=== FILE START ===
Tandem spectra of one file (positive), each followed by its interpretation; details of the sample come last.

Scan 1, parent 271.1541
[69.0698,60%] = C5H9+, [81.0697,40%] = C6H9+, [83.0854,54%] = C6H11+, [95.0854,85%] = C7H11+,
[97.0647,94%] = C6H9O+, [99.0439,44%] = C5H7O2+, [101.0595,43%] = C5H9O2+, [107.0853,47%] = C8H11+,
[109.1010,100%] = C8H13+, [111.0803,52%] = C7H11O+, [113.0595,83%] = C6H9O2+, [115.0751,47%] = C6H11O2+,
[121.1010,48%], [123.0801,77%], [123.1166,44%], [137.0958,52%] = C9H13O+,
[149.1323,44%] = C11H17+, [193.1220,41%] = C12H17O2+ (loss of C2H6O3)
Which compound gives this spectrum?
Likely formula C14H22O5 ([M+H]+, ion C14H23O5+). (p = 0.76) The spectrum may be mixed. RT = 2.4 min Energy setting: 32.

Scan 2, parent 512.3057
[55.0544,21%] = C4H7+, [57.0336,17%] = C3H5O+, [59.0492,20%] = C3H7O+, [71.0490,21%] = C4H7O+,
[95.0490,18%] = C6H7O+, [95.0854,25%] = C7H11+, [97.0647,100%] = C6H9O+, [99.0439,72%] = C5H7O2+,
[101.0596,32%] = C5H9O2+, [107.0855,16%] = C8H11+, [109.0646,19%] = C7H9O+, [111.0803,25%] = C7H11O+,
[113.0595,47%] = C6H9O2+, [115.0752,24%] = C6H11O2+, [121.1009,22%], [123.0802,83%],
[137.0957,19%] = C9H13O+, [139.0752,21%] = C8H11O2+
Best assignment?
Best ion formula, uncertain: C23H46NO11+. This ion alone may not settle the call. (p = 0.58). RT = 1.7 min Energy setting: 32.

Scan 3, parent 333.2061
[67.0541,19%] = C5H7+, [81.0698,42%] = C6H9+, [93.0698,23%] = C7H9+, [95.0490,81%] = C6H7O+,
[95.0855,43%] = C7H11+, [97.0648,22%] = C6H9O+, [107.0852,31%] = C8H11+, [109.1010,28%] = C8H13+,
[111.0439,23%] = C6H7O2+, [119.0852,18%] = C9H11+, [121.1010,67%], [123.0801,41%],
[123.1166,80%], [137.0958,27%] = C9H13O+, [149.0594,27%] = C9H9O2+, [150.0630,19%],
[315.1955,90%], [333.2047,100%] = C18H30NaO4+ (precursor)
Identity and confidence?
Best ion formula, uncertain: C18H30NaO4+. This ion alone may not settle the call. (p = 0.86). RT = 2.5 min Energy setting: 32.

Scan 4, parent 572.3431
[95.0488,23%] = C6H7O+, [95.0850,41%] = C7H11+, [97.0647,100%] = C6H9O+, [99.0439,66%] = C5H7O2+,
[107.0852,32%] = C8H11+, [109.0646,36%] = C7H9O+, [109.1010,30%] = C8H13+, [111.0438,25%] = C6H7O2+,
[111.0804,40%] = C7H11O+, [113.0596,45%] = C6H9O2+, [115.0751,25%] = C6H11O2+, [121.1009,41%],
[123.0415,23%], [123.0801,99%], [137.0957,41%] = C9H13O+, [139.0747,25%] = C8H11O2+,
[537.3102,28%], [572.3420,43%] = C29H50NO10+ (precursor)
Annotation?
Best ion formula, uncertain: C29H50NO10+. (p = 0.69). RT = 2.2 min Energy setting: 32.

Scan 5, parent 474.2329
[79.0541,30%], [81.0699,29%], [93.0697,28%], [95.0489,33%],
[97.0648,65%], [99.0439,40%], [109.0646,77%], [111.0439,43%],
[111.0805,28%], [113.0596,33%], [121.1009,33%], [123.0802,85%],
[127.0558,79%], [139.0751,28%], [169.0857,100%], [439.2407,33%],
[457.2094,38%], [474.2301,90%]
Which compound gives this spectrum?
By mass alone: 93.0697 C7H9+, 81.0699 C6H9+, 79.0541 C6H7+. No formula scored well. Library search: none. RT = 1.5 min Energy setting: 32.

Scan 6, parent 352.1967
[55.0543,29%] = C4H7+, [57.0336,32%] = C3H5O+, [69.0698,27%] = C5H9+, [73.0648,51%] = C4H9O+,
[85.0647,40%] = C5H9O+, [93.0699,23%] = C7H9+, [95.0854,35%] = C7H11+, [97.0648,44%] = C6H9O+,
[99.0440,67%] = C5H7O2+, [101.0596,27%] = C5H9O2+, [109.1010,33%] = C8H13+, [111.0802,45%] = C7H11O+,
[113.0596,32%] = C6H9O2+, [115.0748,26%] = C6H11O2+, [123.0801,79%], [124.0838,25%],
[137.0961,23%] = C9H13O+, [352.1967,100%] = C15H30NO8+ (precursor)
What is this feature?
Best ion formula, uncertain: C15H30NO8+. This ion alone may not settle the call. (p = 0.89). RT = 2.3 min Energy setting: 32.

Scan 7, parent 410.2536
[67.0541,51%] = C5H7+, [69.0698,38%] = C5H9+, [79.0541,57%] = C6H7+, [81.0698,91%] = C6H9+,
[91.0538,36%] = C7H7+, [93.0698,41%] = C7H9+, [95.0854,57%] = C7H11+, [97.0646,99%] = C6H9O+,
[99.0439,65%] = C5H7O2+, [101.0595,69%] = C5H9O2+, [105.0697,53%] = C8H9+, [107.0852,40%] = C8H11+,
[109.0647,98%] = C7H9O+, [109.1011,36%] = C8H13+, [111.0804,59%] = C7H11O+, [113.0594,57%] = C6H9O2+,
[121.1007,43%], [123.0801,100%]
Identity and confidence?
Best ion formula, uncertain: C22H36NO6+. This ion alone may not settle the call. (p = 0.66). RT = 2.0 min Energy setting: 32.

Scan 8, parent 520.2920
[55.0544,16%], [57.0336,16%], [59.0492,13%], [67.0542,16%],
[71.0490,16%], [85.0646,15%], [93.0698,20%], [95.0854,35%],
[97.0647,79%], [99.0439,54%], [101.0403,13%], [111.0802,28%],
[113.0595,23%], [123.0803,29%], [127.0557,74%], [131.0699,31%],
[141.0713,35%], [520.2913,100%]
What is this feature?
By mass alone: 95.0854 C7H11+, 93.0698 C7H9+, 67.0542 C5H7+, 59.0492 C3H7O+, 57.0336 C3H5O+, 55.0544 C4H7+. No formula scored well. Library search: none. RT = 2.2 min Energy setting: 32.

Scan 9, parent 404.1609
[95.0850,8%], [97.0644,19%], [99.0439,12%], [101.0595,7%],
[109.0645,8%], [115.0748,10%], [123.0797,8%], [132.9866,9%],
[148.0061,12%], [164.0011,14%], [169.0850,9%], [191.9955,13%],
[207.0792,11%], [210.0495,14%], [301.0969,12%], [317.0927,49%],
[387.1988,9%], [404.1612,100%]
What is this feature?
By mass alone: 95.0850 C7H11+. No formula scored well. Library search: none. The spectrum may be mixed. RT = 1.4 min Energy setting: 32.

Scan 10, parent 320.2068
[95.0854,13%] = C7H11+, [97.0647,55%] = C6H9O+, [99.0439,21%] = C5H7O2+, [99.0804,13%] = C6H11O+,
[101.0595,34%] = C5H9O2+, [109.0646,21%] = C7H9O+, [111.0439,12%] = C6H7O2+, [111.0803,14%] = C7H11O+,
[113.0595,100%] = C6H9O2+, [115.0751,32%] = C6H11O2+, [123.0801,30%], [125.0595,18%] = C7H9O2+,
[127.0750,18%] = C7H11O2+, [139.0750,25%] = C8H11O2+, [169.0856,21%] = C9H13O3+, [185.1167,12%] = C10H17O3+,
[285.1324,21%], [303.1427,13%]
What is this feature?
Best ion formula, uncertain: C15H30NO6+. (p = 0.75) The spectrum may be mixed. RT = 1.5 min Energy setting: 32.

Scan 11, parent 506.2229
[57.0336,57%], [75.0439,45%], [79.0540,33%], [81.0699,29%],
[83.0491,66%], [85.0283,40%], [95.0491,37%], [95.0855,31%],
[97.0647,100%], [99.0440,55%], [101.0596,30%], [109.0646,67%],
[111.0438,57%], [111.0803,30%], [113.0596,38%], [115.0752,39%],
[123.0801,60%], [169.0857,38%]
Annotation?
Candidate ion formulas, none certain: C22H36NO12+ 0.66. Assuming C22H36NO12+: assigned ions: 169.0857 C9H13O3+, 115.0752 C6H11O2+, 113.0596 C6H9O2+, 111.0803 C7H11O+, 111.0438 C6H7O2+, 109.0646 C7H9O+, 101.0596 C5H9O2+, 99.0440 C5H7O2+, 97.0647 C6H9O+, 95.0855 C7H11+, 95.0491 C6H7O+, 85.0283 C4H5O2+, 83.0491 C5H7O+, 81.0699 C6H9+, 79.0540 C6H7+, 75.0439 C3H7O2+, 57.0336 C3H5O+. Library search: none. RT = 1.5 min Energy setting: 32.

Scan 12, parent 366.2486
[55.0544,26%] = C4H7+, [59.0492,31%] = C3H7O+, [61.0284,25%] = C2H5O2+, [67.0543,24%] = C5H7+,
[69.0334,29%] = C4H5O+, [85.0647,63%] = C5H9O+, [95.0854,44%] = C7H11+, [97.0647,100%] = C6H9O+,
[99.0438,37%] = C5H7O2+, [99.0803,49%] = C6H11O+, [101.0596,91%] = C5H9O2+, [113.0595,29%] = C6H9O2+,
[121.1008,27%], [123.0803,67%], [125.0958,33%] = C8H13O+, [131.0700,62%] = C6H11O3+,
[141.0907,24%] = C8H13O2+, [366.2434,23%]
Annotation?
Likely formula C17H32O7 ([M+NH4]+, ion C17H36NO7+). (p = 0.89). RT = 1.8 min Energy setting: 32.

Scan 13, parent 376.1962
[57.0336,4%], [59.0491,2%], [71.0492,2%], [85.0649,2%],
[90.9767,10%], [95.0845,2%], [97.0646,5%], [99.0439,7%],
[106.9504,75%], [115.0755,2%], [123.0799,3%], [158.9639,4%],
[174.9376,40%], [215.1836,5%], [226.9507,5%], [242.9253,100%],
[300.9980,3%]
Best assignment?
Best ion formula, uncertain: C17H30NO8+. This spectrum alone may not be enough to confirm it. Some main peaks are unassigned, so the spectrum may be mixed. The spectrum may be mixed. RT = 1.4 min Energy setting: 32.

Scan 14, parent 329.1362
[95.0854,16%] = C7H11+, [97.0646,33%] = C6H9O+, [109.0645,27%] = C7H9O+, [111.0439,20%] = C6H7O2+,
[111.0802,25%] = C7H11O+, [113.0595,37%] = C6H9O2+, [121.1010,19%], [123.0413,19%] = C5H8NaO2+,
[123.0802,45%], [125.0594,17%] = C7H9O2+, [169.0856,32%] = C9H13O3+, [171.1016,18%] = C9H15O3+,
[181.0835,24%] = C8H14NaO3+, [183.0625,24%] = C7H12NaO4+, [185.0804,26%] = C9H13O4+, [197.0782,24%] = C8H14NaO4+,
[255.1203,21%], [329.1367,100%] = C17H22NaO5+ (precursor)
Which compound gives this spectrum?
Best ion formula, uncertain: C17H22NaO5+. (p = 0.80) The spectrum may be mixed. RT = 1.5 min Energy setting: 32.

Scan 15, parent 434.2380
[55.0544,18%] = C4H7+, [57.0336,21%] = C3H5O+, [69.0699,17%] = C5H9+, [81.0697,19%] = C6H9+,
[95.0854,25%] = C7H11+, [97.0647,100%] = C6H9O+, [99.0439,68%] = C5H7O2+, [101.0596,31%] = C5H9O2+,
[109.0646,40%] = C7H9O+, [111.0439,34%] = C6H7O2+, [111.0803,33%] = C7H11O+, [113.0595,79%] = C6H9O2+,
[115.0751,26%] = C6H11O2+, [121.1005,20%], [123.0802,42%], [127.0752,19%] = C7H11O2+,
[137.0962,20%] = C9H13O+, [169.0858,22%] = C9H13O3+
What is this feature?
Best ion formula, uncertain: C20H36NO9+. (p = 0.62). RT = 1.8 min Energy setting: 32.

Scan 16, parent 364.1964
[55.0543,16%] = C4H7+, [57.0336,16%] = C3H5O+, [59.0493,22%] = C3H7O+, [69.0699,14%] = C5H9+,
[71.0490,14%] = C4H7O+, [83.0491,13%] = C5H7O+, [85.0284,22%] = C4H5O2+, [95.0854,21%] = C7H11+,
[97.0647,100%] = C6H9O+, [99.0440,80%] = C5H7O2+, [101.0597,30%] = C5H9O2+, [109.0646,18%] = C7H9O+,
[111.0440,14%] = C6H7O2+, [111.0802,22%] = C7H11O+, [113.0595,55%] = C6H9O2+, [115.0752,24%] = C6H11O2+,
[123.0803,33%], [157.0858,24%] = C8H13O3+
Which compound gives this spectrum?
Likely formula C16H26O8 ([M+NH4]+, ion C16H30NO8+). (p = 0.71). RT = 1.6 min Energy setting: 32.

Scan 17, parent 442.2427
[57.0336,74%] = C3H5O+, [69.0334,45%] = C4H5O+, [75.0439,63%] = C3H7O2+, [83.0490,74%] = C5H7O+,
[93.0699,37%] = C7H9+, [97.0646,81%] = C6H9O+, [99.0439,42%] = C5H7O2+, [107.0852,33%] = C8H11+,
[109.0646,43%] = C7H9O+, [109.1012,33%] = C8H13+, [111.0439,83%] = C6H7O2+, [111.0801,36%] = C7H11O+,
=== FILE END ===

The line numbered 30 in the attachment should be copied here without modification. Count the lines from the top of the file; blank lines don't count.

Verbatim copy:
[123.0415,23%], [123.0801,99%], [137.0957,41%] = C9H13O+, [139.0747,25%] = C8H11O2+,